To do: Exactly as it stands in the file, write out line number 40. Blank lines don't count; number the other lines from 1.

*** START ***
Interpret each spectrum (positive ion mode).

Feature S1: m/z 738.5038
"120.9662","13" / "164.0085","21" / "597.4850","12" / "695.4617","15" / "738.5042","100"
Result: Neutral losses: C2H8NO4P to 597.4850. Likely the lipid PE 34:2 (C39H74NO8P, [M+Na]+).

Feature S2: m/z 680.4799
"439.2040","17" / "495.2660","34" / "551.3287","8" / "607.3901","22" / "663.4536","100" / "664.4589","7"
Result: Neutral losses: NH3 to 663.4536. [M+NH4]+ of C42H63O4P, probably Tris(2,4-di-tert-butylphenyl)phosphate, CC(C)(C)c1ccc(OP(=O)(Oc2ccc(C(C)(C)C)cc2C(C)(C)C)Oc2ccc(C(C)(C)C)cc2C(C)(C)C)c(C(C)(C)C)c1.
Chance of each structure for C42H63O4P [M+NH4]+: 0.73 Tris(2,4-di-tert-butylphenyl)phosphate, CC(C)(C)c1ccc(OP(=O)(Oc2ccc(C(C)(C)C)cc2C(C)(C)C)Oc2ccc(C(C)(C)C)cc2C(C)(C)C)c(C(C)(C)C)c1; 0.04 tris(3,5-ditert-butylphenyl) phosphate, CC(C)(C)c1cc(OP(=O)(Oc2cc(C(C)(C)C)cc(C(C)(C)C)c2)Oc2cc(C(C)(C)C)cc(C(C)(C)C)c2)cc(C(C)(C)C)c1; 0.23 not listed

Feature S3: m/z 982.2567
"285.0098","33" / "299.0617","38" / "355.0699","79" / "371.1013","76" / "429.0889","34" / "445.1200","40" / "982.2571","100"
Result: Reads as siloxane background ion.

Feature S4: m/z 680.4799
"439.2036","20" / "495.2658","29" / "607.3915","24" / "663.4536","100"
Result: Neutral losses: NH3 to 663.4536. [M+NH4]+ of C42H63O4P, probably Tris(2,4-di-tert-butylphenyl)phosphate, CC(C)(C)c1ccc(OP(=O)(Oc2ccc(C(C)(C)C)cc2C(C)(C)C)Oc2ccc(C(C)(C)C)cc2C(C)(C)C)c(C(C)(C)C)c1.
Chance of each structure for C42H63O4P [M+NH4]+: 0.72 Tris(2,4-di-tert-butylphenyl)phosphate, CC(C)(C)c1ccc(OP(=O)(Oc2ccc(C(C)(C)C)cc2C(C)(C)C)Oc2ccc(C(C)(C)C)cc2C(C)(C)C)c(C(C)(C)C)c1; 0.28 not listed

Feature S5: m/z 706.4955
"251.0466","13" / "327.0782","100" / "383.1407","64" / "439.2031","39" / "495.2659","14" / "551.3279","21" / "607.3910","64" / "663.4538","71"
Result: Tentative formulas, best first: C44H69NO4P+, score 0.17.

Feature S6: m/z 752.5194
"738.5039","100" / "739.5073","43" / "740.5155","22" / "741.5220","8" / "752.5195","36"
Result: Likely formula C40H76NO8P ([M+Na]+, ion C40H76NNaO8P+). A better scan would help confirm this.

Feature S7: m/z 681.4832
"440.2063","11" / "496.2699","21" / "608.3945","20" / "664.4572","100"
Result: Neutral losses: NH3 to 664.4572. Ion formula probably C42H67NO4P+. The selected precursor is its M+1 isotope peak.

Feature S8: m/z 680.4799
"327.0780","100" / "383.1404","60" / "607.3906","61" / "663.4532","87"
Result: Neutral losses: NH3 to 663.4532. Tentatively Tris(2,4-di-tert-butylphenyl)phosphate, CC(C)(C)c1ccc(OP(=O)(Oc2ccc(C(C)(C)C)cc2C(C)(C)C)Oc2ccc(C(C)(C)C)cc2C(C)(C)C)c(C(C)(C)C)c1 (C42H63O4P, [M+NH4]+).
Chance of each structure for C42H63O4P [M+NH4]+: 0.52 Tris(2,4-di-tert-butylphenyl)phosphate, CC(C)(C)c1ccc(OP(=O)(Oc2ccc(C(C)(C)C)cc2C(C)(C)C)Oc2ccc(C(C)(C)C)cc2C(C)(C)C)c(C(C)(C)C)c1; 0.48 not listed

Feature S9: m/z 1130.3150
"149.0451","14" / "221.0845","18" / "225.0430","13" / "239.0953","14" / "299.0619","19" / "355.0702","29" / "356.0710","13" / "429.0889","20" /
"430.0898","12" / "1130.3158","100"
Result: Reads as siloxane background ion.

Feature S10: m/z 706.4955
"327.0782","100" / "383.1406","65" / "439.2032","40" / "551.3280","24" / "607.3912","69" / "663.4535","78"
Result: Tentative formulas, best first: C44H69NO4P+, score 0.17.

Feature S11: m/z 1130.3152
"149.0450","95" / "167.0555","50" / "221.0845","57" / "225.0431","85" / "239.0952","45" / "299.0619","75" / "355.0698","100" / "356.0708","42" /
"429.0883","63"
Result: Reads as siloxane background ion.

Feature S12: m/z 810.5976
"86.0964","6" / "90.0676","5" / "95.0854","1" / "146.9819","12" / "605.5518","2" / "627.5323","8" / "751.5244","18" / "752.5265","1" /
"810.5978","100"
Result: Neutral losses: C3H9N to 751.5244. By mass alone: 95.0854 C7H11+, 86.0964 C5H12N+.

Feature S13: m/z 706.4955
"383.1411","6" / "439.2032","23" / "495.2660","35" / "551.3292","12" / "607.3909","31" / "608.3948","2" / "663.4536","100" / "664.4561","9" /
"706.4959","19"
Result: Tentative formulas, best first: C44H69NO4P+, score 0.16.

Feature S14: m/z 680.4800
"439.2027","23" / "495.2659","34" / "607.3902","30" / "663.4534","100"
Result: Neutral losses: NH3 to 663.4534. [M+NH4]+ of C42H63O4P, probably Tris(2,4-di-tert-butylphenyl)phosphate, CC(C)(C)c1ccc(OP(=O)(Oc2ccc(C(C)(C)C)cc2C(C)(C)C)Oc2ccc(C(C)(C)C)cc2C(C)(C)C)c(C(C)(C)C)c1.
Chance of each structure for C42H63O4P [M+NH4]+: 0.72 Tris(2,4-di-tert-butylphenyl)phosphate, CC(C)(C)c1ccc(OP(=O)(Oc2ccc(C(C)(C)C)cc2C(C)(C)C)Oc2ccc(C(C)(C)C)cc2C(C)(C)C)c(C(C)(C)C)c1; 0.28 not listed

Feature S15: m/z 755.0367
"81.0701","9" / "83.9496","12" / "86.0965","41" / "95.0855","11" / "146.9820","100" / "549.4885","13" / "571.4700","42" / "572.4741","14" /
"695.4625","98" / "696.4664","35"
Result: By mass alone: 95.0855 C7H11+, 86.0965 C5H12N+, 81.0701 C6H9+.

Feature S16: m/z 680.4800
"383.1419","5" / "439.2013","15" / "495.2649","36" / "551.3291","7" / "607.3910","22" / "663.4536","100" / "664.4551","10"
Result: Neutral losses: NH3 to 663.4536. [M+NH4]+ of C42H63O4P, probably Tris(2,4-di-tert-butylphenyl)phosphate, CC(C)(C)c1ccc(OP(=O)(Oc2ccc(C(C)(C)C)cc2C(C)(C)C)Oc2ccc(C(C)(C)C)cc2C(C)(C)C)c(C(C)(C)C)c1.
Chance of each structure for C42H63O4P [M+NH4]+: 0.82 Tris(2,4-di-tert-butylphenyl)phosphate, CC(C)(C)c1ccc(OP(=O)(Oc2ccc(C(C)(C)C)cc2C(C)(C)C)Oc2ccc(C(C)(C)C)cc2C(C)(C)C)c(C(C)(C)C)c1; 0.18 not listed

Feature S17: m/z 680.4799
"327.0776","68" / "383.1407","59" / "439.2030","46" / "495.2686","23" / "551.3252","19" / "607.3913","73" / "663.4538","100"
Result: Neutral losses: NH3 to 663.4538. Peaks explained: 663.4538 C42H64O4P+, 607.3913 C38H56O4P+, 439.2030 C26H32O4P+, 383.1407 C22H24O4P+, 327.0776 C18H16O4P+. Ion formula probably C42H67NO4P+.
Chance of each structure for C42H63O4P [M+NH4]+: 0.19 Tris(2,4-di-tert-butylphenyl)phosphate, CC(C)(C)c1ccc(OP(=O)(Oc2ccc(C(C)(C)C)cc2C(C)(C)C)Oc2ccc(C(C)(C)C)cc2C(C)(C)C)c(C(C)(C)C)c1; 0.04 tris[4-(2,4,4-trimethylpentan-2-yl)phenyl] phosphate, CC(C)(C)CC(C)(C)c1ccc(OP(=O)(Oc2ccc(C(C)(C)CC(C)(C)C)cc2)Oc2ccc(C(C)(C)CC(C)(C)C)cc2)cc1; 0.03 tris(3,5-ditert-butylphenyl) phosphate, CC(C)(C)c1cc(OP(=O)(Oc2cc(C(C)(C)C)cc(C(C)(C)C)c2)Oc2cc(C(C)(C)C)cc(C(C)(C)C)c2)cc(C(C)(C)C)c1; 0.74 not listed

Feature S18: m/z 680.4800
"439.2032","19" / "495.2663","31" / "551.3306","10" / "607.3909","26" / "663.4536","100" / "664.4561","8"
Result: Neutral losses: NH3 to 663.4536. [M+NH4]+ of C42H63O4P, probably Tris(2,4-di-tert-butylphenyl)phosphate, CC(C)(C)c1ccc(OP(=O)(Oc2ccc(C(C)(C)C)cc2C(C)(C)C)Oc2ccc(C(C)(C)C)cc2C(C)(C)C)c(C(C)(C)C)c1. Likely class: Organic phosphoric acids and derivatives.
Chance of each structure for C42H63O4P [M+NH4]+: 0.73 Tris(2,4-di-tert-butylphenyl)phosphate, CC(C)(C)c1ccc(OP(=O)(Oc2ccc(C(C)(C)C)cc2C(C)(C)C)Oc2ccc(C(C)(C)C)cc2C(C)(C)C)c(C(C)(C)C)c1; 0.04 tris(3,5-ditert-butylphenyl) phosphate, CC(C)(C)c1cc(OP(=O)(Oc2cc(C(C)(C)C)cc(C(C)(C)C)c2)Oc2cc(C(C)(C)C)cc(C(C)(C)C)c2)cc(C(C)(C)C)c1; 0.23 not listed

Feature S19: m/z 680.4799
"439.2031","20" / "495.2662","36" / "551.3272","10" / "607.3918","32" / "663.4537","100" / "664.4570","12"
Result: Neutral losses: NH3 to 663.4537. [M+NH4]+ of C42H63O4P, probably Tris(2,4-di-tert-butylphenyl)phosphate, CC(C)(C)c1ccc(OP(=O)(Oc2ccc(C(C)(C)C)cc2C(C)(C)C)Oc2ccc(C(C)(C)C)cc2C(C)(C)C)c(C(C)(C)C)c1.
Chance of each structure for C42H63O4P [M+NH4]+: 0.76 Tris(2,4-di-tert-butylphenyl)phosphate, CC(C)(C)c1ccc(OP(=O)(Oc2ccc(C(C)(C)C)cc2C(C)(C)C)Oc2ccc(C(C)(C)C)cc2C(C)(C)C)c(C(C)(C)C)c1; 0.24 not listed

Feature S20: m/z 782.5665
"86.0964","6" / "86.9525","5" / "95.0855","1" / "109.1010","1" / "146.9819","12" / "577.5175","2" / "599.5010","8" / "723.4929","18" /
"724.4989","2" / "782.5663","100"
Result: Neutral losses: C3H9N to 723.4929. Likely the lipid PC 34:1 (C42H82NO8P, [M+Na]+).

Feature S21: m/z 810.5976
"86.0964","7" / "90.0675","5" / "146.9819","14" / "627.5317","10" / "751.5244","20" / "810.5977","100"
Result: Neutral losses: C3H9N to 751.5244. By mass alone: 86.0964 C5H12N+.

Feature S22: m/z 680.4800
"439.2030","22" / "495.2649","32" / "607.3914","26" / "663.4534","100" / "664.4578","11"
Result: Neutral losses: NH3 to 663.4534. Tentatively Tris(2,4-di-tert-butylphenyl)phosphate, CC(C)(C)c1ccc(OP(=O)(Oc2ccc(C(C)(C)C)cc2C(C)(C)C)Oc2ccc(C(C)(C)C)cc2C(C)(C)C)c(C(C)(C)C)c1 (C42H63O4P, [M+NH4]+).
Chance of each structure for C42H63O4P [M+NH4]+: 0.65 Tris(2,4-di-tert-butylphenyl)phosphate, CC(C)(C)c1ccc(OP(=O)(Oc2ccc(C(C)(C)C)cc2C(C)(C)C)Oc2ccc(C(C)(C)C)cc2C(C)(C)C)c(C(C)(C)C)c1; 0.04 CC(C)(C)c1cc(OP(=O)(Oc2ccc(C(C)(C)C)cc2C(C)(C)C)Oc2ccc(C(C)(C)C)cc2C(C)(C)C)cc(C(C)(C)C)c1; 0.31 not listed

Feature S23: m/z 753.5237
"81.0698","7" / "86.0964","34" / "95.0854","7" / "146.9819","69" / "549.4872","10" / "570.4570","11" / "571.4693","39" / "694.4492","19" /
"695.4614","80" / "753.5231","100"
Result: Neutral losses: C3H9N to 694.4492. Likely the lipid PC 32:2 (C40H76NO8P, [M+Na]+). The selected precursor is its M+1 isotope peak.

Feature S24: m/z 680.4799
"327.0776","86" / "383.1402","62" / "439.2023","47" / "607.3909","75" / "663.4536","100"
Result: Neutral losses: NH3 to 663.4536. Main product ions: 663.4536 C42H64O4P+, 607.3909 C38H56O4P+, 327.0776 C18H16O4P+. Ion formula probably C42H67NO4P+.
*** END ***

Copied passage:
Feature S12: m/z 810.5976